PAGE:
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I have a file downloaded from the Internet.

To be specific I downloaded Code::Blocks from its official site. The file name is codeblocks.tar.bz2.

If I don't have Internet connection and also Ubuntu Software Center is not working, how do I install the software?

I think I will have to use terminal but I am not used to with terminal. So please make it as simple as possible.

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1  
A bit more information is needed, does the tar.bz2 contain the source code, or a deb file? which application is it? –  blade19899 Nov 9 '12 at 17:44
    
To be specific I downloaded codeblocks from the official codeblocks site. The file name is codeblocks.tar.bz2. –  Prakash Gautam Nov 9 '12 at 17:46
    
Can u provide the download link. I can't seem to find the file for download! –  blade19899 Nov 9 '12 at 17:56

3 Answers 3

up vote 3 down vote accepted

In codeblocks download section there are three options available.

  • Binaries
  • Source
  • SVN

Binaries

If you downloaded the package from Binaries section then your file will be something like this "codeblocks-10.05-1-debian-i386.tar.bz2"

  • untar the package file

    lbzip2 -d codeblocks-10.05-1-debian-i386.tar.bz2
    tar xvf codeblocks-10.05-1-debian-i386.tar

    or

    tar xvjf codeblocks-10.05-1-debian-i386.tar.bz2

    Then use dpkg -i package_name.deb or dpkg -i *.deb to install the package. Make sure you run the deb in proper order to avoid dependencies.

Source

Download the file, sample: codeblocks-10.05-1debian-src.tar.bz2 and untar it the same way how it is done for binaries.

./configure 
make
make install

make sure you have installed build-essential before trying the above steps.

SVN

You need install SVN package before proceeding the following steps.

Code base is at repository: http://svn.berlios.de/svnroot/repos/codeblocks/trunk

Checkout the code using command svn checkout http://svn.berlios.de/svnroot/repos/codeblocks/trunk. (This step needs internet connection.)

Read the README & README.debian for instructions on how to install without internet-access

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For binaries, you could have add the GUI way. Using nautilus, right-click on the .tar.bz2 and Extract here. Then double-click on the .deb. –  user55822 Nov 9 '12 at 19:21
    
@user55822 feel free to edit the answer and help the OP. Thanks :) –  devav2 Nov 10 '12 at 4:43
    
I think i installed Code::Blocks following the procedure you gave for binaries because I can see codeblocks in application group when I search for it in dash. But when i click on it, codeblocks doesn't open, is there anything I have to do more. –  Prakash Gautam Nov 13 '12 at 15:56
    
Can you try opening the same in terminal and post the error message. Thanks –  devav2 Nov 13 '12 at 17:41
1  
I didn't try typing codeblocks in terminal before, but when I did it now; Code::Blocks opened and worked fine. –  Prakash Gautam Nov 14 '12 at 16:12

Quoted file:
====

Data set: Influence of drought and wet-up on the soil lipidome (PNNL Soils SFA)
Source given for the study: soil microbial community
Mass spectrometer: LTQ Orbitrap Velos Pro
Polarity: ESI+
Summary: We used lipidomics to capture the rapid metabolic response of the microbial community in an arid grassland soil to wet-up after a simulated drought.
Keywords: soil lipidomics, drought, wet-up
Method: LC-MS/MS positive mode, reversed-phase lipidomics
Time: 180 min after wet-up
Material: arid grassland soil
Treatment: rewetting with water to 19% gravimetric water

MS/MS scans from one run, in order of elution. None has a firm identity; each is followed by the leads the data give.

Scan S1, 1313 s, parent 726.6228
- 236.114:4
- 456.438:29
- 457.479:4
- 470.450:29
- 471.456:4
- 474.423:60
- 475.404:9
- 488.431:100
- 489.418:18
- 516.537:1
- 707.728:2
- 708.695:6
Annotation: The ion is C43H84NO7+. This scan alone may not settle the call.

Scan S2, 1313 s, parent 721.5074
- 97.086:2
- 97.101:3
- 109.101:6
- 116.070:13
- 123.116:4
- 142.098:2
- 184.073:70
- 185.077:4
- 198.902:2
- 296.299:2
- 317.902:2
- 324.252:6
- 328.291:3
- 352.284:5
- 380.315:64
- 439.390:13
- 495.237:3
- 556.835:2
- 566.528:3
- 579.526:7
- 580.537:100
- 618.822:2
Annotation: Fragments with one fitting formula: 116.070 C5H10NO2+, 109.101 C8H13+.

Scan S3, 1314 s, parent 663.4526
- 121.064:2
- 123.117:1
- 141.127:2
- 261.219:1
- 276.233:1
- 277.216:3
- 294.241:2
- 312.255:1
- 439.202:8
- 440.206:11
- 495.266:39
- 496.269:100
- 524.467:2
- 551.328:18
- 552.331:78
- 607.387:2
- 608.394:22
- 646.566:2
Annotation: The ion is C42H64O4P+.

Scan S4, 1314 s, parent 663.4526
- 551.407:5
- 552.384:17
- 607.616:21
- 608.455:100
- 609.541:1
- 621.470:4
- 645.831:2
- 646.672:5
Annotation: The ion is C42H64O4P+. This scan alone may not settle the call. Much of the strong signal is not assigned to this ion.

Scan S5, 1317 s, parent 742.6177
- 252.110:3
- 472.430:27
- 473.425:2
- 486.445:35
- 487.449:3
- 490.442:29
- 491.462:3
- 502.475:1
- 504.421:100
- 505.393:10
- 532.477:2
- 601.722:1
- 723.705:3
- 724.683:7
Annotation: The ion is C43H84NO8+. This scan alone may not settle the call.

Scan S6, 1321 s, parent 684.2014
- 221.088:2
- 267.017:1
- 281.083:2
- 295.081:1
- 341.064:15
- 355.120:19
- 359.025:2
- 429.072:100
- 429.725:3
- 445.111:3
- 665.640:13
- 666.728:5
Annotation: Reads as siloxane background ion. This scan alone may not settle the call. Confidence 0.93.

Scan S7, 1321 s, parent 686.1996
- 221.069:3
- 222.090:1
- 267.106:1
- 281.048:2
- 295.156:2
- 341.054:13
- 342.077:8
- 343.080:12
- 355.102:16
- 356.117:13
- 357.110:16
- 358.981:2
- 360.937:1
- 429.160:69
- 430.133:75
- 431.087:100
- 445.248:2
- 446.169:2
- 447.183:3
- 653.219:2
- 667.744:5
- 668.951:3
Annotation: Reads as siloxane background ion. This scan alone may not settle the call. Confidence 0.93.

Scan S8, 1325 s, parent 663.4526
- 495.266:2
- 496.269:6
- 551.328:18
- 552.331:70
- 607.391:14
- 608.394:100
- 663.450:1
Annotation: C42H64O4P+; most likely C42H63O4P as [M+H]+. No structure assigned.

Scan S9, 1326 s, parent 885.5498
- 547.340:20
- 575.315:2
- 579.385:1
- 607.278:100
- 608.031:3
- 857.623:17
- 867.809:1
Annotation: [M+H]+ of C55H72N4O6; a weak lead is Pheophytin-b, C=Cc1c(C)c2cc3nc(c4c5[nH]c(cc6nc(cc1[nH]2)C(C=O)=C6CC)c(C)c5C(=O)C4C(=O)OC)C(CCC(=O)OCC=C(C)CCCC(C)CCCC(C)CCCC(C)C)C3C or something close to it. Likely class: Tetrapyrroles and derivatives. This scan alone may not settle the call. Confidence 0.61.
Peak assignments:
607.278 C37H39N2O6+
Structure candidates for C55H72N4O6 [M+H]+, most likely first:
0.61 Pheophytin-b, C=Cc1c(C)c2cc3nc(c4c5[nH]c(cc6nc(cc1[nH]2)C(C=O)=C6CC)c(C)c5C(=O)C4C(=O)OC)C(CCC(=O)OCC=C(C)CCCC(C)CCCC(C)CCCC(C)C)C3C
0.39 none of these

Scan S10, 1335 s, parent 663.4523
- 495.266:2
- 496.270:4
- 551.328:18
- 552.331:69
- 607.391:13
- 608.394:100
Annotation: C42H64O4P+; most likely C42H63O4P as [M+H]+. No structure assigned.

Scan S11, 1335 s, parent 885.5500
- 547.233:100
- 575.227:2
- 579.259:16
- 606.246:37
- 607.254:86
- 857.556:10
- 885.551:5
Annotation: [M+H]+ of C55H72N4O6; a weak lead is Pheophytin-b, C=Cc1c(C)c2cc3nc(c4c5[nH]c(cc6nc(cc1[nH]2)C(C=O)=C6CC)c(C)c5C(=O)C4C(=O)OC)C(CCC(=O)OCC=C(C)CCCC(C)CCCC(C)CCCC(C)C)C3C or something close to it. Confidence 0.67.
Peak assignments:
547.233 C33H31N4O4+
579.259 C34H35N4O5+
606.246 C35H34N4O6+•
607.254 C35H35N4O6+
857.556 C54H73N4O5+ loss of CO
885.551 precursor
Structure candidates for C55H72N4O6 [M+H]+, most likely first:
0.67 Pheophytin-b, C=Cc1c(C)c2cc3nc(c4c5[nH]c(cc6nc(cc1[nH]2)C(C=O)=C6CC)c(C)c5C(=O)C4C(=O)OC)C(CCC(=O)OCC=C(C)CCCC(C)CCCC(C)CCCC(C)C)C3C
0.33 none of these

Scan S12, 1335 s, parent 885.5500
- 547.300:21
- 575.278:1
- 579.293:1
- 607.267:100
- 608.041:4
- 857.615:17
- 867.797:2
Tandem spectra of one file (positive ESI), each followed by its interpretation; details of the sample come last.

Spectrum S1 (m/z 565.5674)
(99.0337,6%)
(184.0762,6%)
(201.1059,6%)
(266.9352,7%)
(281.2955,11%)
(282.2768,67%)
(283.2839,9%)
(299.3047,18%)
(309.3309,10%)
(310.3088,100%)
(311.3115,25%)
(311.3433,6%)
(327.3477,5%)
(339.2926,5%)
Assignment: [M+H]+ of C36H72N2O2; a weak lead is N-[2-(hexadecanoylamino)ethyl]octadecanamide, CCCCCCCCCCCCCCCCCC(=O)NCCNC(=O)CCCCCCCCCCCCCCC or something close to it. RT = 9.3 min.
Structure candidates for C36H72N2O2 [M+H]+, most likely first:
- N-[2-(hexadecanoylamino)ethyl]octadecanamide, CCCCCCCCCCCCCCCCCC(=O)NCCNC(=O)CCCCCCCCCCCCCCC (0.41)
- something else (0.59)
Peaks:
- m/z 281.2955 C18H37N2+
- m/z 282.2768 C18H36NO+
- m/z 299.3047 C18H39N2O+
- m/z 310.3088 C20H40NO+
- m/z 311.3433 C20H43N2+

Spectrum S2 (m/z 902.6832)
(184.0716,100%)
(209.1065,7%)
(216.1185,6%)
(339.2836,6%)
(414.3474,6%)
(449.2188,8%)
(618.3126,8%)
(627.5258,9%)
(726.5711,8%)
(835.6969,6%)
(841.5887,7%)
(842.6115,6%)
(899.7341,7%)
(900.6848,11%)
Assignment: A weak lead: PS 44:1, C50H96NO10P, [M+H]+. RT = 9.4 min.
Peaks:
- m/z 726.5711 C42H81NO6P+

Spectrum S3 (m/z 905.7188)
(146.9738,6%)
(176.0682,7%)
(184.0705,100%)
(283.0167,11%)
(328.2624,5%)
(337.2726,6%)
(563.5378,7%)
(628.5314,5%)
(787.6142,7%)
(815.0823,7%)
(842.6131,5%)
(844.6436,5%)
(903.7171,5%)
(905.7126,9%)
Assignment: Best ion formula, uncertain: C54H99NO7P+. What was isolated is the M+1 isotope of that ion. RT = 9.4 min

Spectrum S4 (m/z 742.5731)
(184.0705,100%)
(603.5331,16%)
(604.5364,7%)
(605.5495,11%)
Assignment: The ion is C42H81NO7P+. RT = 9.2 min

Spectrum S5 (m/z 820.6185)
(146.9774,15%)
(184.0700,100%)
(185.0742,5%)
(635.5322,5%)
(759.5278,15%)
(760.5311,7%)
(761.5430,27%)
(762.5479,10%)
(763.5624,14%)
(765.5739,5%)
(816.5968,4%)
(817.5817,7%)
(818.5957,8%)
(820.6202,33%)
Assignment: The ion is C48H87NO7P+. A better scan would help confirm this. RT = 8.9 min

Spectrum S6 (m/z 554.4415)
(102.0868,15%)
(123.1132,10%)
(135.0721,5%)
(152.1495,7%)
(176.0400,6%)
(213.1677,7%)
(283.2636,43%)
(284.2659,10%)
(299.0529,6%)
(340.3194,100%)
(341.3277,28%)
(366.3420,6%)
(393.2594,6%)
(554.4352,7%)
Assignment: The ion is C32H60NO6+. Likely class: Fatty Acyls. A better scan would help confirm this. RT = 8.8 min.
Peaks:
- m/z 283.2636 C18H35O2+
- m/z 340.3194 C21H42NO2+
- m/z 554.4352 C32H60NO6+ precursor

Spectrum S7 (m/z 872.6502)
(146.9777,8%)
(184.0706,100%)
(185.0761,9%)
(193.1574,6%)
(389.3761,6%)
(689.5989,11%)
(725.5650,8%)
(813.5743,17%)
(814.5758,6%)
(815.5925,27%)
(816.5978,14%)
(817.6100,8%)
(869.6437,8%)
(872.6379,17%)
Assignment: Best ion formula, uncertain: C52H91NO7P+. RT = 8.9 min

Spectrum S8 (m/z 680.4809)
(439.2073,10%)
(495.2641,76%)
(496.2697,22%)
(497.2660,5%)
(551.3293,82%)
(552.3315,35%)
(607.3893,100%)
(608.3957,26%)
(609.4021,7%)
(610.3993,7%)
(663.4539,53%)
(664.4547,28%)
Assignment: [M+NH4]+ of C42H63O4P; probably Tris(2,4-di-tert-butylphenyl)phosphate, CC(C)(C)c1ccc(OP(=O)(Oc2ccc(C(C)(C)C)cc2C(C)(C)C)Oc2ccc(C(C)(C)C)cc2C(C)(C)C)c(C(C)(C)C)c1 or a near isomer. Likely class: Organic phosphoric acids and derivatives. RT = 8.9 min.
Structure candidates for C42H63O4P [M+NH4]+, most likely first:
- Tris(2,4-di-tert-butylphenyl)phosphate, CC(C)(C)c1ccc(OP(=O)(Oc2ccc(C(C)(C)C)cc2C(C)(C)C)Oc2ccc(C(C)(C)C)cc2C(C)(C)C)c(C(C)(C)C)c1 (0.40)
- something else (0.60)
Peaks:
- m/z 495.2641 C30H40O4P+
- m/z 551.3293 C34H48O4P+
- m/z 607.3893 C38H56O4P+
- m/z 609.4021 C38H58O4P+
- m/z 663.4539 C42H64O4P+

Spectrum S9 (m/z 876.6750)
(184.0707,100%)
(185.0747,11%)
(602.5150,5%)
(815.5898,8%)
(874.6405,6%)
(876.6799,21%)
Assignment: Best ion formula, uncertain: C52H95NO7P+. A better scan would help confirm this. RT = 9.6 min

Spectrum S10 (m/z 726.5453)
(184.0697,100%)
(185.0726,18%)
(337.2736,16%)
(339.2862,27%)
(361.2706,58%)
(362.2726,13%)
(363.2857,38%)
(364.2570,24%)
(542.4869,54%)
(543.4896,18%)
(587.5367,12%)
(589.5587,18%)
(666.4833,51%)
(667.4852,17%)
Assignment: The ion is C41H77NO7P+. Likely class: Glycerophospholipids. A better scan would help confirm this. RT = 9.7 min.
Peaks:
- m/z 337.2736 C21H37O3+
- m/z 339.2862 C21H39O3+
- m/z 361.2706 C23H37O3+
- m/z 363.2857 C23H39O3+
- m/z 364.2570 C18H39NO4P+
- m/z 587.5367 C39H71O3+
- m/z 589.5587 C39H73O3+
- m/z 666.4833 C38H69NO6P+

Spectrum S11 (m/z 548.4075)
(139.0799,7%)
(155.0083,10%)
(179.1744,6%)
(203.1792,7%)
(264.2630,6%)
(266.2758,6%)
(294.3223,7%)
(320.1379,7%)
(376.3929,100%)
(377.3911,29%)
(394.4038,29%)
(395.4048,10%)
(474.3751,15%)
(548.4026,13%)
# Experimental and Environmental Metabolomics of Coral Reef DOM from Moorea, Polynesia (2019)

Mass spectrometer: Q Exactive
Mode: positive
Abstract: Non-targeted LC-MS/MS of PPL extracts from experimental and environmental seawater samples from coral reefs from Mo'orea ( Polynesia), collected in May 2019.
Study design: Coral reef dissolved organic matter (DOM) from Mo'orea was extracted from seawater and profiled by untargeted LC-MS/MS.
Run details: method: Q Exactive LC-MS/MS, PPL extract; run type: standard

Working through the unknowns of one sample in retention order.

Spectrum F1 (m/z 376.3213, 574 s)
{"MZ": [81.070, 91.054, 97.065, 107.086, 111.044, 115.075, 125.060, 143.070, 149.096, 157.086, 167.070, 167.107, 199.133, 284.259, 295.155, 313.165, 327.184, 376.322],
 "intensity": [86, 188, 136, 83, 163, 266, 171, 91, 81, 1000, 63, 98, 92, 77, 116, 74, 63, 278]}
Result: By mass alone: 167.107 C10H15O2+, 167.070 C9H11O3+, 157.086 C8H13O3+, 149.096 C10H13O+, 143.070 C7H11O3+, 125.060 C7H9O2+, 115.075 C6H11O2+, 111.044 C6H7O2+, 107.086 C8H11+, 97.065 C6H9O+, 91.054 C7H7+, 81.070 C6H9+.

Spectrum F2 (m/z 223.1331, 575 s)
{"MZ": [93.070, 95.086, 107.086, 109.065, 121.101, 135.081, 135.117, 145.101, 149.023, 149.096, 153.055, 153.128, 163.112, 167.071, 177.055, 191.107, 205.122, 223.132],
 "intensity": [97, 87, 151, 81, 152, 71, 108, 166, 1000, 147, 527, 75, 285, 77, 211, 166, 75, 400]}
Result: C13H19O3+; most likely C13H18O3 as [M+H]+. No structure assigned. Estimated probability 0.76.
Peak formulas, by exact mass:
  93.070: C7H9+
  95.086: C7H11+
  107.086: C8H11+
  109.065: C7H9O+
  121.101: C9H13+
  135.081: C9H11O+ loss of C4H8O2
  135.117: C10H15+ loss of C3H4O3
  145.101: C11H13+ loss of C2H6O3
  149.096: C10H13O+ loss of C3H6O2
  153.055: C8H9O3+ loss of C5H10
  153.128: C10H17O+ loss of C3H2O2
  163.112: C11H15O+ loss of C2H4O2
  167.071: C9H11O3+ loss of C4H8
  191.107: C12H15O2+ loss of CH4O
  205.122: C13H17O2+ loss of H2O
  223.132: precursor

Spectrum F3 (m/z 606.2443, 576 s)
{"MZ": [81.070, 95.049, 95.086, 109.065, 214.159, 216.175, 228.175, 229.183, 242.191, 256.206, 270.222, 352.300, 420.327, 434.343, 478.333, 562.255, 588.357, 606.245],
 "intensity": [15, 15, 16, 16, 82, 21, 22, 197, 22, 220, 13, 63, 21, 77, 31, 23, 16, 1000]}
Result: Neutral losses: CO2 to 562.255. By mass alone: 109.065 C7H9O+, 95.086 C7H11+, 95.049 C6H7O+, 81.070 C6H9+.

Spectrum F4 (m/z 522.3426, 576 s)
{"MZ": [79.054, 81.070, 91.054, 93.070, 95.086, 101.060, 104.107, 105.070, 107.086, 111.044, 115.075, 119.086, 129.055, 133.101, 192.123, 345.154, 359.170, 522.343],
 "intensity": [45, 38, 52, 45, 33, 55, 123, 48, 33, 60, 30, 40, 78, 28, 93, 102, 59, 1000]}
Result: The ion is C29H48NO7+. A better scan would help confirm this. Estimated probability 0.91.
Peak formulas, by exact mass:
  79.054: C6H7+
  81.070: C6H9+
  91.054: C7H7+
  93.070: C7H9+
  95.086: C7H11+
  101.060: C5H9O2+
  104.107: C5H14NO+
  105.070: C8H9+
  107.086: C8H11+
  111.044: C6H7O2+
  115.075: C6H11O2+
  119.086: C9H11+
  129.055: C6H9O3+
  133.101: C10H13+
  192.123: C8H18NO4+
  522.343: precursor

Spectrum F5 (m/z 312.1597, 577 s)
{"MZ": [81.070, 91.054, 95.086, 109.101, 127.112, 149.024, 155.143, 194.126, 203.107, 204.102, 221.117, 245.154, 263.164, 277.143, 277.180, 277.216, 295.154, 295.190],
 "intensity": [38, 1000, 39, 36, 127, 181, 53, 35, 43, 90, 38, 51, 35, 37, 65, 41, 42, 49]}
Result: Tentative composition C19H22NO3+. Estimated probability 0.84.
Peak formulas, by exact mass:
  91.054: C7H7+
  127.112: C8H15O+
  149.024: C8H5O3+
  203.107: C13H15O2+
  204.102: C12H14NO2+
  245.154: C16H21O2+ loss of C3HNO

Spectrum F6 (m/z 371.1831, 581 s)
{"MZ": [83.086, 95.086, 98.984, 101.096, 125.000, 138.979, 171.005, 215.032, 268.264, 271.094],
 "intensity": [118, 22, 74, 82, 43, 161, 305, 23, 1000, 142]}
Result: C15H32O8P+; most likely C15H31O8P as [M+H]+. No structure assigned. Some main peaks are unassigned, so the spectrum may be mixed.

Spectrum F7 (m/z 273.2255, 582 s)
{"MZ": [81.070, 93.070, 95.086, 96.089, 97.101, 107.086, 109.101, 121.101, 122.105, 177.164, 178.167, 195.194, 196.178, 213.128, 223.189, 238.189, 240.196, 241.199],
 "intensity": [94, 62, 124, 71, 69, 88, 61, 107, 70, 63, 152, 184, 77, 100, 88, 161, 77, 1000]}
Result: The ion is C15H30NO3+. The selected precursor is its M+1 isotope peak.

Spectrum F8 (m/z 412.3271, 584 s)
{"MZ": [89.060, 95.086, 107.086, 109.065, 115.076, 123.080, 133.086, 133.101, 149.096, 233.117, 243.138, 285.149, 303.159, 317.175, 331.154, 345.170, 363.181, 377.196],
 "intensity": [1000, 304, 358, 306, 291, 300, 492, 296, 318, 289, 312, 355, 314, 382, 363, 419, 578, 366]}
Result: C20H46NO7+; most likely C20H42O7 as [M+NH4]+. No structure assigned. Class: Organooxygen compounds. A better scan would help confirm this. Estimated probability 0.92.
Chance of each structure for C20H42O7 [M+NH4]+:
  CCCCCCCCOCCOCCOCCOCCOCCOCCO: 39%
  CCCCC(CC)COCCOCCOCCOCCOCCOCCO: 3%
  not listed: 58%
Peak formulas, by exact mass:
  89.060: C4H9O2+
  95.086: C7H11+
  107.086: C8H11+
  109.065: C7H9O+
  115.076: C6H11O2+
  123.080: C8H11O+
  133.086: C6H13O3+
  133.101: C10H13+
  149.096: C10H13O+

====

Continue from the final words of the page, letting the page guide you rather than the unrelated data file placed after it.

There's a step-by-step tutorial on the Codeblocks wiki for installing it on Ubuntu: Installing Code::Blocks nightly build on Ubuntu

If you aren't required to use Codeblocks, then perhaps you should try a more easily-installed C++ editor, such as Geany, which you can find in the Software Center or by typing (in the terminal):

sudo apt-get install geany

Geany is pretty nice as editors go. If you don't have Internet access, make sure to follow the steps to add the Ubuntu installation DVD/CD as a package source: Installing software packages without an Internet connection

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You've probably downloaded a source tarball. Usually what that means is that you have to install libraries/utilities that are required to the compilation of your software and then configure, build and install the compiled program.

There's no single way to do that, usually when you unpack your tarball, there's either a README* or INSTALL* file that describes what needs to be done to install it. It's fairly common to just:

./configure --prefix=/opt/myapp
make
make install

There's a drawback to this method - you'll end up with files installed completely outside of your package management system that your PMS has no idea about and cannot manage. It's usually fine for temporary testing and if you know what you're doing and keep files installed in such a way in a separate directory.

You said you're not used to working in the terminal - unfortunately working in the terminal is the least complicated part of compiling programs from scratch.

You might want to find your application among packages already available to Ubuntu and download the Ubuntu distribution on the DVD and then use apt-cdrom to add it as a source of available packages.

PS. if what you've downloaded is an already built application, you can view the contents using:

tar tjf program.tar.bz2

and

tar xjf program.tar.bz2

but you have to be sure that you know what you're running. I'd look for the way to run your application in one of the files within that archive.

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